Elder Fraud: A Growing Epidemic Targeting Older Americans

In 2023, Americans aged 60 and older lost over $3 billion to scammers, according to the FBI. To put that staggering figure into perspective, Taylor Swift’s Eras Tour recently made headlines as the first concert tour to earn $1 billion. Elder fraud has reached an epidemic scale, with devastating consequences for its victims.

Laurie Archbald-Pannone, an Associate Professor of Medicine and Geriatrics at the University of Virginia finds these statistics alarming. Many older adults are especially vulnerable to fraud, and the consequences can be devastating. Beyond financial loss, the experience often leads to feelings of shame, self-doubt, and trauma, which can harm relationships and erode trust in others.

Elder Fraud is on the Rise

The FBI’s recent report underscores the growing prevalence of elder fraud. In 2023, Americans over 60 submitted 14% more complaints to the FBI’s Internet Crime Complaint Center than the previous year, with estimated financial losses rising by about 11%.

However, these numbers likely underrepresent the true extent of the problem. Many incidents go unreported due to embarrassment, fear, or uncertainty. Older adults are particularly targeted because they tend to be more trusting, have financial savings, and may be less familiar with new technologies.

Common Scams Targeting Seniors

In 2023, tech-support scams were the most commonly reported elder fraud. Other common scams include romance scams, online shopping swindles, and investment frauds. Investment scams are the costliest, accounting for nearly half of all reported losses from those over 60 last year.

Fraudulent call centers are also a significant problem, making up 40% of reported elder fraud cases in 2023 and accounting for at least $770 million in losses. These scams often use advanced technologies like voice-cloning and “deepfake” videos to deceive victims.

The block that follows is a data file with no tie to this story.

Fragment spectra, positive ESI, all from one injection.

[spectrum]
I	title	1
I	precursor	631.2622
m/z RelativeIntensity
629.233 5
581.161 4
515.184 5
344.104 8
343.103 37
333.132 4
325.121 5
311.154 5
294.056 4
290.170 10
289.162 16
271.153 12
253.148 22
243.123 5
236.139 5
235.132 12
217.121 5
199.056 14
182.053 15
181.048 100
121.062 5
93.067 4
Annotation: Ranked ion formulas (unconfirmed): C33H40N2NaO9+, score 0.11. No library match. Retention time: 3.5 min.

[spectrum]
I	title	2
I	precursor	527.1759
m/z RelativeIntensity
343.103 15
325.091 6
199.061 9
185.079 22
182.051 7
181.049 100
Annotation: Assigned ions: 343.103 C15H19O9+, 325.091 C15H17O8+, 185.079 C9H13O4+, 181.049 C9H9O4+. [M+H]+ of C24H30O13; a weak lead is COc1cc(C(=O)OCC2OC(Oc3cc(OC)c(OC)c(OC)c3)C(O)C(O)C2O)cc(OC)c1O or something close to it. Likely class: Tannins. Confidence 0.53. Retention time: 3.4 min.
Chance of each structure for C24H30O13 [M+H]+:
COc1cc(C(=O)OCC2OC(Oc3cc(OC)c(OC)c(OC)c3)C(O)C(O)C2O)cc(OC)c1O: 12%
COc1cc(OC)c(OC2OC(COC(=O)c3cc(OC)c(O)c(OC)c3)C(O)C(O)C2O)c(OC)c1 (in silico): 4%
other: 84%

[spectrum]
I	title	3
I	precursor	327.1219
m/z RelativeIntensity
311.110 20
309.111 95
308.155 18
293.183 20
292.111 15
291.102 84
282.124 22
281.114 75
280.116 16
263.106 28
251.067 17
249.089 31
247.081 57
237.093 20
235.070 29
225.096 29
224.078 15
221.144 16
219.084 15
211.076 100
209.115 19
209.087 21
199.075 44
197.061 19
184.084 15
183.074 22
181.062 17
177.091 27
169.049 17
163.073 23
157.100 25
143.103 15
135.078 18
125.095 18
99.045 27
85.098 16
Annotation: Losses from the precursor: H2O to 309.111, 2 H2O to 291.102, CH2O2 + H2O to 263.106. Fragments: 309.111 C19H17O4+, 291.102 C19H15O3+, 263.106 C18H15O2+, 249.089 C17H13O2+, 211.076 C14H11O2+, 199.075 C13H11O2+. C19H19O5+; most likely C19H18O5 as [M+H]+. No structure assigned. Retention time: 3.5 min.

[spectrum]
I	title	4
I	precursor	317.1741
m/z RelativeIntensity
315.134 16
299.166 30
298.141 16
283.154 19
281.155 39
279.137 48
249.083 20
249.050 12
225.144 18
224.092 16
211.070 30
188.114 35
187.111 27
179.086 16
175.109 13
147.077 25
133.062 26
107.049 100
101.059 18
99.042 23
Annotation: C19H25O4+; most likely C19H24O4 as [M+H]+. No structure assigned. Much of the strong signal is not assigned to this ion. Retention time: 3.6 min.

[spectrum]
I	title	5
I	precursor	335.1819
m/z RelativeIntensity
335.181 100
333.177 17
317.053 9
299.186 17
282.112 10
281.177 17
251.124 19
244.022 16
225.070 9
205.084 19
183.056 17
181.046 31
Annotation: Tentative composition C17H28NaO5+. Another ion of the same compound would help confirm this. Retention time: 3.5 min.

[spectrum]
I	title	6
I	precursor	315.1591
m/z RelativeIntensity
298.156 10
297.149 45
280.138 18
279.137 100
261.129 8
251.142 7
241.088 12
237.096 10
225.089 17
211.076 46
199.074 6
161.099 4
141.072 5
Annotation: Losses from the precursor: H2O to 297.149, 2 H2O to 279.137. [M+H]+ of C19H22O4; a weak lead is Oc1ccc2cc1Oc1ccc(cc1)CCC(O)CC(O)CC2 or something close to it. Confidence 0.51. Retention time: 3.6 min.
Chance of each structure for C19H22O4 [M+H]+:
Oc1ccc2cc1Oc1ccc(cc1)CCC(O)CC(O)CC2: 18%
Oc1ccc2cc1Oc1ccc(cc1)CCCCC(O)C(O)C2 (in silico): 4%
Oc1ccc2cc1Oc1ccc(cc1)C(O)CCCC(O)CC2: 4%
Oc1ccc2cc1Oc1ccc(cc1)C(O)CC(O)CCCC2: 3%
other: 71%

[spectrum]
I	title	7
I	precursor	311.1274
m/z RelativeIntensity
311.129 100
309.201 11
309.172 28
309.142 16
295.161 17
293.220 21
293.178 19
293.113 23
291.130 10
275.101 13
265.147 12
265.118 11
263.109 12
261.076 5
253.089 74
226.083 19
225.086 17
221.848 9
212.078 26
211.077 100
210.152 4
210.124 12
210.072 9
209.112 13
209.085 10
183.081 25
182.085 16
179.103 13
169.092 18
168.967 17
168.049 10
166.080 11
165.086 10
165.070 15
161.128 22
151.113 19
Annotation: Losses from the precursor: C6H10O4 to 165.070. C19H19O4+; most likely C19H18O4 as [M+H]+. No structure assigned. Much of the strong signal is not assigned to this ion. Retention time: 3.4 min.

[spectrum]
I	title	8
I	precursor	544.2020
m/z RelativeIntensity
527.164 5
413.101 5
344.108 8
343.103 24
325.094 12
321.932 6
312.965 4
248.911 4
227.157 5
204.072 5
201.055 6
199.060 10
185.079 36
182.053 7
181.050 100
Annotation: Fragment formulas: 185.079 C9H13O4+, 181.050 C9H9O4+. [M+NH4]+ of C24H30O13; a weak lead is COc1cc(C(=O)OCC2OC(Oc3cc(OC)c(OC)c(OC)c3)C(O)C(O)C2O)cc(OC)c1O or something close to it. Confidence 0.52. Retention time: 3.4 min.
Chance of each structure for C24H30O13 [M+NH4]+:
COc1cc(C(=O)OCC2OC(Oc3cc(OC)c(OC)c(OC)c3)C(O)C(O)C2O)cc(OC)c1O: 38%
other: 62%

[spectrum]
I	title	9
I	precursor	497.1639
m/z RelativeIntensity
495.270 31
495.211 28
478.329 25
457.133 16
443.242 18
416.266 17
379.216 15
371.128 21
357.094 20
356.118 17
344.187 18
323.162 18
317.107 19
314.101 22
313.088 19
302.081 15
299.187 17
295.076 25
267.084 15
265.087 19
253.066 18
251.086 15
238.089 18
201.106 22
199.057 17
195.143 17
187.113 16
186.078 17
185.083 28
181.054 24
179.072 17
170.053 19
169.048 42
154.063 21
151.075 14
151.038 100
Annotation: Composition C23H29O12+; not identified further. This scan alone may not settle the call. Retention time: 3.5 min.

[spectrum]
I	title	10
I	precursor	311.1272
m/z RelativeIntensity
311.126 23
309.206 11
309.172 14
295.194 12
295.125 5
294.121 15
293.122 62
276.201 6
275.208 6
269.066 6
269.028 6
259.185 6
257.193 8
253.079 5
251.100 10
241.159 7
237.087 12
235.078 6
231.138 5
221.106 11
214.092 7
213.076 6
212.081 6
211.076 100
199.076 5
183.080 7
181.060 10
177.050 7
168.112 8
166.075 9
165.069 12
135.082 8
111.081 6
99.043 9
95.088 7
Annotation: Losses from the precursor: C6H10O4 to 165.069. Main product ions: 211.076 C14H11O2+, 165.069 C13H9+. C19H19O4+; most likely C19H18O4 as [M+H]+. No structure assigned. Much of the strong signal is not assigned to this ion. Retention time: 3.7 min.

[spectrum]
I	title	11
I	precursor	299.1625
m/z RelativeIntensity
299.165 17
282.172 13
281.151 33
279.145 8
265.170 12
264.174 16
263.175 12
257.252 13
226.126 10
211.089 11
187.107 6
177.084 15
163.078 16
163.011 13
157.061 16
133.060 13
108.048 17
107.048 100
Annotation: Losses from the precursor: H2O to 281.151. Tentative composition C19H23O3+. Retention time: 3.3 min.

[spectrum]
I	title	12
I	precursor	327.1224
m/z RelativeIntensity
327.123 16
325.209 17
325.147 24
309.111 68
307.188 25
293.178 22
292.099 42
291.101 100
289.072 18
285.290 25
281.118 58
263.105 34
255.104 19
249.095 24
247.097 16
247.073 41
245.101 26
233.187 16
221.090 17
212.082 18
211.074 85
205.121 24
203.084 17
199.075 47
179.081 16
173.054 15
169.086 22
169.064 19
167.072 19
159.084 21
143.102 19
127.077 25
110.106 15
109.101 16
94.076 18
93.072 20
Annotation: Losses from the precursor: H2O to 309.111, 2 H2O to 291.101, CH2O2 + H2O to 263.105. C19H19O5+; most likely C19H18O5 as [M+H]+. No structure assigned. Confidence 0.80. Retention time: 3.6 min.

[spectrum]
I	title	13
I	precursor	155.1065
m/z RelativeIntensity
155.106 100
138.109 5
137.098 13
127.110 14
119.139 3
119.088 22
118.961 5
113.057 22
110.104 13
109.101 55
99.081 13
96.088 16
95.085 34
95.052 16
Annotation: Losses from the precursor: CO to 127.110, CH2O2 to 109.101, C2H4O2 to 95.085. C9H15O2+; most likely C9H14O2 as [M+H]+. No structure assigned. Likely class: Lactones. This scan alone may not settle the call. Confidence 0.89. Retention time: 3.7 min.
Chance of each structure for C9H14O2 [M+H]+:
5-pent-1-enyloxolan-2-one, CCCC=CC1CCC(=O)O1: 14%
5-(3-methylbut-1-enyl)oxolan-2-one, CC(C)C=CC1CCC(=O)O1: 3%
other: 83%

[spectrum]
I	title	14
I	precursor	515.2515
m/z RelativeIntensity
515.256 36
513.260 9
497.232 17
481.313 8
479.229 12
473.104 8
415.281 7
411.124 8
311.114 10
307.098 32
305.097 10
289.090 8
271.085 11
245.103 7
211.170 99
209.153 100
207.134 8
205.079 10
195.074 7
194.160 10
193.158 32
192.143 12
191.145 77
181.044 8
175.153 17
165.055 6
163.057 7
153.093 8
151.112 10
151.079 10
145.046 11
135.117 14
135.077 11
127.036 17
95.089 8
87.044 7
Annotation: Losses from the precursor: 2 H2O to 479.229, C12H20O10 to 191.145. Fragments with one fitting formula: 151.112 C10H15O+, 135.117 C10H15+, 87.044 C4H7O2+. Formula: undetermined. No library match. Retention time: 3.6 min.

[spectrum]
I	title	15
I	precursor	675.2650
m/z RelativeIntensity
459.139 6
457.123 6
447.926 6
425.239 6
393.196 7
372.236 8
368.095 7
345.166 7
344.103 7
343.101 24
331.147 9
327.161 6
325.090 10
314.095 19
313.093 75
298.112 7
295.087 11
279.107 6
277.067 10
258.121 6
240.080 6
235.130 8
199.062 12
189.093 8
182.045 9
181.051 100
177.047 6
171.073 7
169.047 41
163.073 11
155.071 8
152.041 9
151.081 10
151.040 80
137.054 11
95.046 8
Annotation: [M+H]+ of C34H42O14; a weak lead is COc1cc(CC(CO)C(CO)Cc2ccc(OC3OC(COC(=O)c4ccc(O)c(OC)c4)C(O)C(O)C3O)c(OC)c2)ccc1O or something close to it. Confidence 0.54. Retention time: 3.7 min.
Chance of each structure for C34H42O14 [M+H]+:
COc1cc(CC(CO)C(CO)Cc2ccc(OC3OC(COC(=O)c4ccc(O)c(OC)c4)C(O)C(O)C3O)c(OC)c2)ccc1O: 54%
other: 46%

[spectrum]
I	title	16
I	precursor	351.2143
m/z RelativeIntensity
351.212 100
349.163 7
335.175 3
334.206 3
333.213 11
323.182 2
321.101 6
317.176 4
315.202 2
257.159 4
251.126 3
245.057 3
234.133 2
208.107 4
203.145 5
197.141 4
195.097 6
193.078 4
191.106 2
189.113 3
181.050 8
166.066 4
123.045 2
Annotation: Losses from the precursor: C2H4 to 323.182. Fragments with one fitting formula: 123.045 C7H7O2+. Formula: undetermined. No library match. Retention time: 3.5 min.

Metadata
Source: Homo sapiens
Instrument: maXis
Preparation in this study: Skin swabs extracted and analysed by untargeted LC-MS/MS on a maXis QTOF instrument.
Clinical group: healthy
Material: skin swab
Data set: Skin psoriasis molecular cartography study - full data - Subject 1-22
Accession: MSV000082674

Combating the Epidemic

Preventing elder fraud requires awareness and education. Here are some FBI-approved tips to help older adults protect themselves:

Be Cautious of Unsolicited Contacts:

Avoid unsolicited phone calls, mailings, and door-to-door service offers.

Don’t Click Unsolicited Links:

Be wary of clicking on links in unsolicited emails or texts.

Verify Identities:

Research unknown individuals or businesses before interacting.

Protect Personal Information:

Never give personal information, money, or valuables to unverified sources.

Keep Software Updated:

Ensure antivirus and security software are up to date.

Use Pop-Up Blockers:

Enable pop-up blockers to avoid malicious content.

Avoid Remote Access:

Don’t give unknown individuals remote access to your devices.

Resist Pressure:

Scammers often create a false sense of urgency; take your time to make informed decisions.

Trust Your Instincts:

If something feels off, it probably is.

Steps to Take if You’ve Been Scammed

If you fall victim to a scam, know that recovery is possible. Here are the steps to take:

Secure Your Accounts:

Contact your financial institutions to protect your accounts.

Report the Crime:

Contact your local FBI field office or submit a tip online.

Keep Records:

Preserve original documents, emails, and communication logs.

Seek Support:

Talk to trusted friends or family, and consider joining support groups like the AARP Fraud Watch Network.

Get Professional Help:

Speak with a counselor, therapist, or your medical team if needed.

Even former FBI director William Webster, at age 90, was targeted by scammers – an experience he bravely shared to raise awareness.

By talking openly about elder fraud and sharing these experiences, we can help protect others and work towards ending this devastating crime.

Stop Responding to Threats.
Prevent Them.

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